Sharing personal stories of sexual harassment is hard. But often through sharing vulnerability, one can empower others. It is in this spirit, and in the spirit of Women’s Agenda editor Angela Priestley and Sex Discrimination Commissioner Liz Broderick who have shared their stories before me, that I share mine.
I share my story in the hope that at some stage this sort of story can be relegated to history. That it will seem as ancient to some women as stories of women struggling to obtain the vote seem to us now.
I share my story because for too long women’s stories have not been shared in mass media. Women’s stories have always been shared amongst women, whispered by friends to friends seeking solace, but never shared in public forums. The cost of that silencing has been that many of us have had to deal with our stories alone.
I thought that what happened to me when I was 19 was my story alone, that it happened out of a peculiar set of circumstances unique to me. It was not until I was over 50, perhaps not until I read those stories that Liz Broderick and Angela Priestley shared this week, that I truly realised that my story was not so unique, that in fact it is the story of many women who have reported to male bosses.
My story begins with my first full time job. In a time of 40% youth unemployment, I was pleased to have been appointed to a role in one of the government funded job creation programs that were prevalent then to try and lower the unemployment rates. Community organisations were able to apply for funding to create jobs in their organisations. The one I was employed by had no permanent employees, just four or five of us employed under the guidance of a management committee.
The chairperson of that management committee was, of course, a man. He was charismatic, charming, and probably double my age, although at the time he seemed even older than that. He was a proper adult, whereas I was somehow playing at adulthood after having left the regional town where I grew up and arriving in Sydney for university. Uni and I didn’t quite jell then, so when I dropped out I needed a job. What was on offer seemed like the perfect match for my skills and passions – working in a membership based organisation doing writing, advocacy and training.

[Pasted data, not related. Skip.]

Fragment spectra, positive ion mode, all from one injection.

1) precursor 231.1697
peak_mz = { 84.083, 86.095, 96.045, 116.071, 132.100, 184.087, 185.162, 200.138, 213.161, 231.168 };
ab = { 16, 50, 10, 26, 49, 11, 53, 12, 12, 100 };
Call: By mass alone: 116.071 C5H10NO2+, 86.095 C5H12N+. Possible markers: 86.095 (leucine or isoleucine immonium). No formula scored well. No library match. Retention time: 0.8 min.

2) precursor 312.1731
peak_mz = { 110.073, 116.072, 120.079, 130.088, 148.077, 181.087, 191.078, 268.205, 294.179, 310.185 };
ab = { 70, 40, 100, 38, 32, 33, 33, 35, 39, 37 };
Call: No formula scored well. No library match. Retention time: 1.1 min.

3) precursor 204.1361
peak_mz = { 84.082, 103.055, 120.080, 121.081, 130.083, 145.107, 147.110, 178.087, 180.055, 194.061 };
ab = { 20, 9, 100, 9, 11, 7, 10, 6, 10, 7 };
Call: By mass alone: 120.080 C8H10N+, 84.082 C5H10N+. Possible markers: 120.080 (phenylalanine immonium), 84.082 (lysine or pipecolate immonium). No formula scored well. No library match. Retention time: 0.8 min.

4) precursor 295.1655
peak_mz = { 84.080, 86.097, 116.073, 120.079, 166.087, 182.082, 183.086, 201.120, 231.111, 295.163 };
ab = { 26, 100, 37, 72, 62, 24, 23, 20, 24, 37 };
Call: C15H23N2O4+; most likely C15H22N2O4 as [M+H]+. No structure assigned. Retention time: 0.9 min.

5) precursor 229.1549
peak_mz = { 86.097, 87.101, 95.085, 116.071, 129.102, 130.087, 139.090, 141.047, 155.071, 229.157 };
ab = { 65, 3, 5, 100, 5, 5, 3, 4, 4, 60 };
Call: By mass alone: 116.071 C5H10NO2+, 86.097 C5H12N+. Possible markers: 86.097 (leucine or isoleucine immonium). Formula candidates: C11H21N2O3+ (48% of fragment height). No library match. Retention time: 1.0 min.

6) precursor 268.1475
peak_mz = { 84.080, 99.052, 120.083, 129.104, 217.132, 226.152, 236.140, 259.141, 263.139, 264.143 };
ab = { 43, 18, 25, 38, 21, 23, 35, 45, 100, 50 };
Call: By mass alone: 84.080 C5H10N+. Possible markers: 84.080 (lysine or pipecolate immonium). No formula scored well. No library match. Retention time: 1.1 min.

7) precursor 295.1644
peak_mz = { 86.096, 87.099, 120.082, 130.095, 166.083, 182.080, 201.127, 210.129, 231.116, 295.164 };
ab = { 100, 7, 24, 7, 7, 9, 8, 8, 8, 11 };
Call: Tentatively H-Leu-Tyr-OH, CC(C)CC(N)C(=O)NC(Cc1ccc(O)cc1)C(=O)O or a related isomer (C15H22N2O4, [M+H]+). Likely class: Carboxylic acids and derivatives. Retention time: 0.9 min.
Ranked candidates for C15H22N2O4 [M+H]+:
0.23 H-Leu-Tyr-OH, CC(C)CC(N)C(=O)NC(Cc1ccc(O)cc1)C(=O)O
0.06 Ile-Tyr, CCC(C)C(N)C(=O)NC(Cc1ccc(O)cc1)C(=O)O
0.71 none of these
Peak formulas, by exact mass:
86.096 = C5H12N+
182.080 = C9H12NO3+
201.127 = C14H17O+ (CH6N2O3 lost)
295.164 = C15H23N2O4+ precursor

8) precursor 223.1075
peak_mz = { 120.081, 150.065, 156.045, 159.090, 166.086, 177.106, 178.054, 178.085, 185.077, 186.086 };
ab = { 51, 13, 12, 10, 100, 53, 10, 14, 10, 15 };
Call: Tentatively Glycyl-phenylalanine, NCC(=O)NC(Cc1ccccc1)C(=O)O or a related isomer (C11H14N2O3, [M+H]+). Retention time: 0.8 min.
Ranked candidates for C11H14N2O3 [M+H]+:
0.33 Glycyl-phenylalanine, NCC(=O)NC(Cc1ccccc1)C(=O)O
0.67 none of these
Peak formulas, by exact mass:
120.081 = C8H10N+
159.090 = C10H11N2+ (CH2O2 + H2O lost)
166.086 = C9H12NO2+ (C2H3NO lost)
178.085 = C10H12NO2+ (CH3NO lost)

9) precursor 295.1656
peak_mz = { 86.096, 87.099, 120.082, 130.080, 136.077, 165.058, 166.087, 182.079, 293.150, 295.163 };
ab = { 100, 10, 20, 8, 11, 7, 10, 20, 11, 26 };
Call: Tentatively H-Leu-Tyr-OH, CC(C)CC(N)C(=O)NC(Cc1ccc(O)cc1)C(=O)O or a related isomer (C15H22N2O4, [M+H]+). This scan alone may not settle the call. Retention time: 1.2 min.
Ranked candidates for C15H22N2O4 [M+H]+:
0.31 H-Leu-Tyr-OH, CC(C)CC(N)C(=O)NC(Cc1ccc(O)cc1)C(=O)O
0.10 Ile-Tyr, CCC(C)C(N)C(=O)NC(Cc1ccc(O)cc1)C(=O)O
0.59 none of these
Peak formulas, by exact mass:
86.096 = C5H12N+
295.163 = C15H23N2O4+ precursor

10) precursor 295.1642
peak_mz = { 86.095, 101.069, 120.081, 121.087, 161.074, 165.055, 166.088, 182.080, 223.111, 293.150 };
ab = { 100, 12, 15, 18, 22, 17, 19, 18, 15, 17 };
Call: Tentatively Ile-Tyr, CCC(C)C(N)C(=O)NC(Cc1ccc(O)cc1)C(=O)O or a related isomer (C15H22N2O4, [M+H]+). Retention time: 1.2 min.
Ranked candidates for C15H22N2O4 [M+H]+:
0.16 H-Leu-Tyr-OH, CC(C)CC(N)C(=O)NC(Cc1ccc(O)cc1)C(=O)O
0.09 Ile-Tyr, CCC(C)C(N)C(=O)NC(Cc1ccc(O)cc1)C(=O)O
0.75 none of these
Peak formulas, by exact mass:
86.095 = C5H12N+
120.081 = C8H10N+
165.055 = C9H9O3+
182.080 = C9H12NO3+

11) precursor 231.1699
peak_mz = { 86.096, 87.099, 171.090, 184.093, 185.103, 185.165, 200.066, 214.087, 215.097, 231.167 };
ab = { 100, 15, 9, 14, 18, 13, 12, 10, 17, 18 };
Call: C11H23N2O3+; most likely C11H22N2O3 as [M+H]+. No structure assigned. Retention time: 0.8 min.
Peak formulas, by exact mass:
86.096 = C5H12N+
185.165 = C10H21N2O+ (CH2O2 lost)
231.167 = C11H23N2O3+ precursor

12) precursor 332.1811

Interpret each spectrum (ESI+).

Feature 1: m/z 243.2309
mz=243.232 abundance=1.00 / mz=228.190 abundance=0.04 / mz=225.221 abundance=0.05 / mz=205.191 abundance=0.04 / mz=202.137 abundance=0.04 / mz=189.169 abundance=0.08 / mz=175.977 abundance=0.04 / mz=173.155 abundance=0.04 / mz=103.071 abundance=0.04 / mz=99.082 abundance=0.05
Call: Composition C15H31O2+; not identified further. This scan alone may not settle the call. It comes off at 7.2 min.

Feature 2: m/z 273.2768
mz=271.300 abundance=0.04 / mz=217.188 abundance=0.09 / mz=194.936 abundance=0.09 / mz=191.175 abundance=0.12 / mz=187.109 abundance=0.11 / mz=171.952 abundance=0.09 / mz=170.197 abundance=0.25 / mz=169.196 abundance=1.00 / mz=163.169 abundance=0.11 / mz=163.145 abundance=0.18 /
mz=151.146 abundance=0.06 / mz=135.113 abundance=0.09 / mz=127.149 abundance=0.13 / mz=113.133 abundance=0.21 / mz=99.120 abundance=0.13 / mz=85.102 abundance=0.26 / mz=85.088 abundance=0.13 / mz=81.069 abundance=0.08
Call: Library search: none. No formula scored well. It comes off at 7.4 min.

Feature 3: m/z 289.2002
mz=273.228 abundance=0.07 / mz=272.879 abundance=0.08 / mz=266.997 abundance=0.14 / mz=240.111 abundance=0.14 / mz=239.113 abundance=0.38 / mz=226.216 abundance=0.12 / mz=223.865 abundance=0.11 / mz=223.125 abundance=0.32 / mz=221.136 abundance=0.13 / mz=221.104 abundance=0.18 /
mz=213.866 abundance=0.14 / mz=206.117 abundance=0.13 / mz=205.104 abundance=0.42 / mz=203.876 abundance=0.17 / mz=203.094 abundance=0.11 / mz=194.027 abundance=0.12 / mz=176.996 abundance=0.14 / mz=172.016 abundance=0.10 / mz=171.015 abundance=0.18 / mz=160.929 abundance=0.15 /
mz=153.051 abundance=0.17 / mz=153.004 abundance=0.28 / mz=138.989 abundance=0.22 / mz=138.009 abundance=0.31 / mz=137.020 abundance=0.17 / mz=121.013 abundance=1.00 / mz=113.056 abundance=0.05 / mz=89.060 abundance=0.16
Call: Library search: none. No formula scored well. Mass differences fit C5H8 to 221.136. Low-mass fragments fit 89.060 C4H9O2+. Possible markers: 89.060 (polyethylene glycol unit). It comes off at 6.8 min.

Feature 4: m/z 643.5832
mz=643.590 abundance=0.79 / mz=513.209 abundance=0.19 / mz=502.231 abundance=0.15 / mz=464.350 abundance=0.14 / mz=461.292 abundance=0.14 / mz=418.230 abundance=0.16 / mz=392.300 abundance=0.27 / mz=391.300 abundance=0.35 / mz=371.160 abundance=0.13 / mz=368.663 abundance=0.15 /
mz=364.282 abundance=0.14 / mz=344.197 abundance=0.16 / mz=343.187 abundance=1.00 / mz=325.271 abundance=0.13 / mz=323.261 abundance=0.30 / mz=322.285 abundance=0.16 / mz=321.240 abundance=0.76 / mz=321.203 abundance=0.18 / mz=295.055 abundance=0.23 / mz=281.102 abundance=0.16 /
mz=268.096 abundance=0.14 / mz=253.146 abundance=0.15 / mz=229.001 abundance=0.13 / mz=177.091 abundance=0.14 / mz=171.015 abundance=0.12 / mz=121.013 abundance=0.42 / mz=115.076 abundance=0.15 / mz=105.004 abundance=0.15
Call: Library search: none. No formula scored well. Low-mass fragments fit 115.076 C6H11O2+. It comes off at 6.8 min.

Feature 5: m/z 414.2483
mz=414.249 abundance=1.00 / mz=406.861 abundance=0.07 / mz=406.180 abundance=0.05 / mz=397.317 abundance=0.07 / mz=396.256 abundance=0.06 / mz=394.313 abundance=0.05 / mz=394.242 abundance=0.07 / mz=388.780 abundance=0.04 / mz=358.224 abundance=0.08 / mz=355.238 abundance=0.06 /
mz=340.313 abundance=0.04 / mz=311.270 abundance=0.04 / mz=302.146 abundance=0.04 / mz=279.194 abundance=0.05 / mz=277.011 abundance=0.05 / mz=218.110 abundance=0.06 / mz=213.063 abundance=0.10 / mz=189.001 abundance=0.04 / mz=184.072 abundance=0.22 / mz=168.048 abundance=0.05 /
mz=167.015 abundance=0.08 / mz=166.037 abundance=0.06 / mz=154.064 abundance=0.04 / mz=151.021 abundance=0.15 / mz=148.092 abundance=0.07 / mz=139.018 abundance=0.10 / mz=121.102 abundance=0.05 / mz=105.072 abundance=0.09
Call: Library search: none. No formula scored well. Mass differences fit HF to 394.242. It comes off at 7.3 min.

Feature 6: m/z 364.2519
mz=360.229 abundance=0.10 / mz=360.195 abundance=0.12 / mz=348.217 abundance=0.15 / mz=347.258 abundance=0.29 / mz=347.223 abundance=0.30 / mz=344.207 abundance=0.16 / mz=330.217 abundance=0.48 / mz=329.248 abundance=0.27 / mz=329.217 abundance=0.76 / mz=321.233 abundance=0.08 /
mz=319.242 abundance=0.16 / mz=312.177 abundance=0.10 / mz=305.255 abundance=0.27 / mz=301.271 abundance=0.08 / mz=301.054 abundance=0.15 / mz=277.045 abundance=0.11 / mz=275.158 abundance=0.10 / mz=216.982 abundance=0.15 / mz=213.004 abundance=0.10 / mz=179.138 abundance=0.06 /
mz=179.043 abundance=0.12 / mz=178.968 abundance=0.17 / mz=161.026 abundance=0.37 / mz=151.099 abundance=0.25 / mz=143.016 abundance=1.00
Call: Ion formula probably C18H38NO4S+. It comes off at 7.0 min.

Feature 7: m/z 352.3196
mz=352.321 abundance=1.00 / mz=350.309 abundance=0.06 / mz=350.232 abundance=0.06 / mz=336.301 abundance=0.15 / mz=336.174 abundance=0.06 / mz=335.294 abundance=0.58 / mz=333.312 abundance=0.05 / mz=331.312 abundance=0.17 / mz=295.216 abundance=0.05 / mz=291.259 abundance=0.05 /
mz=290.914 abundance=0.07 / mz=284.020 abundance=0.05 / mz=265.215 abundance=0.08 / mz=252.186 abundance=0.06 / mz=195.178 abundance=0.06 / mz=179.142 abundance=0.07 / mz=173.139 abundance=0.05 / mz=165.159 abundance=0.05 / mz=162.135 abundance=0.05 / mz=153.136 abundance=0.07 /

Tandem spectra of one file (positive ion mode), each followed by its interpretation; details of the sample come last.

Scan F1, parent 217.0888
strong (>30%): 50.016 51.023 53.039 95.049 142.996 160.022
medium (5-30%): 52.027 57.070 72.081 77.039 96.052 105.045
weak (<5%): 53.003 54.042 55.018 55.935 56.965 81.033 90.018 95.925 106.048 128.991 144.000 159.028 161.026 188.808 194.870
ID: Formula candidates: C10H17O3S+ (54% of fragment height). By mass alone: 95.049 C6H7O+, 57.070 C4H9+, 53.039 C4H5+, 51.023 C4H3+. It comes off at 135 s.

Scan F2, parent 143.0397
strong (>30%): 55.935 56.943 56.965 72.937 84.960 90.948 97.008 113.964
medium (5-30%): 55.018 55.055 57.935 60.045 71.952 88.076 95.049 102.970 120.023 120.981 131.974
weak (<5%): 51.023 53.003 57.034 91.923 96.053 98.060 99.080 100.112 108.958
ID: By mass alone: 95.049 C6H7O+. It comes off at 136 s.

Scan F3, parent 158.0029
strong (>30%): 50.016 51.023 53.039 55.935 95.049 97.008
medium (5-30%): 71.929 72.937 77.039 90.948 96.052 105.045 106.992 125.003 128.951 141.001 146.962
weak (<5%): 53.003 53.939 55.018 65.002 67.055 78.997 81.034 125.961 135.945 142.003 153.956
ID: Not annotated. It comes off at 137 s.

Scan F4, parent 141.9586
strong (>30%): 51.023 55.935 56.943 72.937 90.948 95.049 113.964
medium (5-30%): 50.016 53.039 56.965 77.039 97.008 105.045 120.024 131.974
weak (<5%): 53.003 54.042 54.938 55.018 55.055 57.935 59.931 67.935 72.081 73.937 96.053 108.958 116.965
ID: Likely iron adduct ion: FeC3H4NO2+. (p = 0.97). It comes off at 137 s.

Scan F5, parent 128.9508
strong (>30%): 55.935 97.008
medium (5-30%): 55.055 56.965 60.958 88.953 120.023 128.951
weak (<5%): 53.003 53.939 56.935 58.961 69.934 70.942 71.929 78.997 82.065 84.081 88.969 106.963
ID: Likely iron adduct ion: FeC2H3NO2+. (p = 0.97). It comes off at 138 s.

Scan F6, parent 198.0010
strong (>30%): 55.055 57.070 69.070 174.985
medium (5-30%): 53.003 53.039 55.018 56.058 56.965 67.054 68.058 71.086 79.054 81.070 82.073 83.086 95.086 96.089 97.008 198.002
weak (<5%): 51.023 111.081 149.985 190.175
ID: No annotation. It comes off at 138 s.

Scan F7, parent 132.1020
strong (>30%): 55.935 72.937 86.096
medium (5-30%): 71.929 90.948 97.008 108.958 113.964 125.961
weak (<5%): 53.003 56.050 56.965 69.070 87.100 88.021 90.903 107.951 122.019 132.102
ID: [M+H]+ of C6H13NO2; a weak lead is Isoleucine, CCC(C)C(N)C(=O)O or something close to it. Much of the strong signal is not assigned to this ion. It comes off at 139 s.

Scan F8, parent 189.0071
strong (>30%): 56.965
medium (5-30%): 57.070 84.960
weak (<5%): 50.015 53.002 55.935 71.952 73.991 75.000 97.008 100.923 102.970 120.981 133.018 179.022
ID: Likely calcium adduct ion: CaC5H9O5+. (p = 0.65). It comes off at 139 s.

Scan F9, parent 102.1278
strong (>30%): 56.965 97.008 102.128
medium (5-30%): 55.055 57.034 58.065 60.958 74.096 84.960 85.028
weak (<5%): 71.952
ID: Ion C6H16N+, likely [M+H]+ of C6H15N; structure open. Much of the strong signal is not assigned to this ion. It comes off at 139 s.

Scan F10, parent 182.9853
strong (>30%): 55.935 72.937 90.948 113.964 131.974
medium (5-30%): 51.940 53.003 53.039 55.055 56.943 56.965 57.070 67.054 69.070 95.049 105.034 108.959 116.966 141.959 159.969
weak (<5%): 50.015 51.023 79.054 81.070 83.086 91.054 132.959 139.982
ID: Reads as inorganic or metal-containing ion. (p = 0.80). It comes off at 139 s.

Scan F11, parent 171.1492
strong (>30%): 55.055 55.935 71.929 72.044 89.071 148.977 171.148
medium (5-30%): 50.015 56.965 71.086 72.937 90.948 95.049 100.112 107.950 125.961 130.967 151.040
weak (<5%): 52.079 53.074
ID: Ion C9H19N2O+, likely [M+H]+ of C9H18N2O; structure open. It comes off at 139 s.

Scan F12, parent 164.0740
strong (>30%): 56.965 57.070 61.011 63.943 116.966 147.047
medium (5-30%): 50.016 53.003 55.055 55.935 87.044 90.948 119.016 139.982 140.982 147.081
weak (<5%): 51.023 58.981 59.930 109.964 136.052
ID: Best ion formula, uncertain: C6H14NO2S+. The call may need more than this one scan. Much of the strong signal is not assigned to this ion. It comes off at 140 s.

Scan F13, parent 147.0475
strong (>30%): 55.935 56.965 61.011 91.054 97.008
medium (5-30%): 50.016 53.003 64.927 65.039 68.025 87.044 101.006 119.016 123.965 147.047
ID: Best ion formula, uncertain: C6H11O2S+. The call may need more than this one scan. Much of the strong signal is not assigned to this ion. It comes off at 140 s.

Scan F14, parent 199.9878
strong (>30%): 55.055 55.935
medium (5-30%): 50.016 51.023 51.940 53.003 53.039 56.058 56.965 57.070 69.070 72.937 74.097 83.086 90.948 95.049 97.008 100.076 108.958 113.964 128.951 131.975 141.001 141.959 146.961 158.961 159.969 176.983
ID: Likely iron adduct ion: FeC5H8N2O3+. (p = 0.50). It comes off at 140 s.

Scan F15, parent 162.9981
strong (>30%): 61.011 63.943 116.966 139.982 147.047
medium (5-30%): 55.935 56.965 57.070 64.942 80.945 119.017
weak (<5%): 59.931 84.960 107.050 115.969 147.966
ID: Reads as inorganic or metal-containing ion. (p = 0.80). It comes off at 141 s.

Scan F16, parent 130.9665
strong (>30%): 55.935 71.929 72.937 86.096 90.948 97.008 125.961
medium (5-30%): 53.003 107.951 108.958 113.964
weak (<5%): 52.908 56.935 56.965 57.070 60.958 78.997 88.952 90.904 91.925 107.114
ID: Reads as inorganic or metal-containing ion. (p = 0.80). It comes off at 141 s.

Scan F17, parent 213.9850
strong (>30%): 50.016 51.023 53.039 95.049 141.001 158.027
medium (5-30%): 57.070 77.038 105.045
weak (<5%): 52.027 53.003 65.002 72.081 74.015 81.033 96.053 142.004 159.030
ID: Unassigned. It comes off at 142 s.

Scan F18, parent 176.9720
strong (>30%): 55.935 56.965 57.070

It was probably no more than four weeks into the job that the chairman first came on to me. He had driven me home to my share flat then reached across and kissed me. I was, I suppose, flattered that this man was interested in me in this way. He seemed so confident and powerful, and I felt so young and naïve. He was my mentor, teaching me to how to do the job, teaching me how to be an advocate. I looked up to him. But I was also aware of how much I needed the job and that he was my boss – that just as quickly as I had been employed, I could be unemployed if I did not accede to his desires. He had chosen me amongst the other young women working for the organisation and this feeling of being the chosen one probably made me feel OK about it.
I was naive. My 19 year old self saw herself as unattractive and probably undesirable. I could not imagine what someone so much more important and older would see in me. At the age of 50 I now look at men my age looking at 19 year old girls and understand that contrary to my internal feelings, my young flesh would have been highly prized by him. But back then I just didn’t get it. As someone who was sexually abused as a young child I was also somehow probably ‘primed’ to acquiesce to his desires.
He was married. He had other partners as well. He often played these off against me. For two years I worked for him and slept with him whenever he wanted to. An abortion and a nervous breakdown later, I moved on.
Was this sexual harassment? Is it still harassment if one does not actively resist, if it moves on to become a relationship of sorts, no matter how tenuous, how unhealthy?
The 50 year old me, now knows that it was. I felt I had no choice that first night he moved towards me. I have words now that I didn’t have then to talk about the inherent power imbalance between us, how he used that power imbalance to seduce me.
I now feel something akin to anger over how he used his power. That he used it and that all the other older people in the organisation chose to ignore what was happening to me. I feel anger that because of the insecurity of my job, and because of my history, I complied so easily. I feel anger that I had no idea that what he was doing was possibly illegal. I feel anger that he chose to use his power to sate his own desires. But mostly I feel anger because it affected my subsequent career choices and still does today. I now work in a female dominated industry which feels safe on many levels. I still have issues with distrust of those with power over me.
I look at my daughters just entering the workforce and hope that they never have to go through what I went through, but their tales of casual sexual harassment in other spheres of their lives do not reassure me. Maybe there is more knowledge now. Maybe there are better laws now.
But maybe also there are other women who will stand up, speak up and call sexual harassment in the workplace for what it is, an abuse of power. An abuse of power whereby a man can get the sexual gratification he wants at the expense of a possibly very frightened young women’s right to feel safe while doing her job.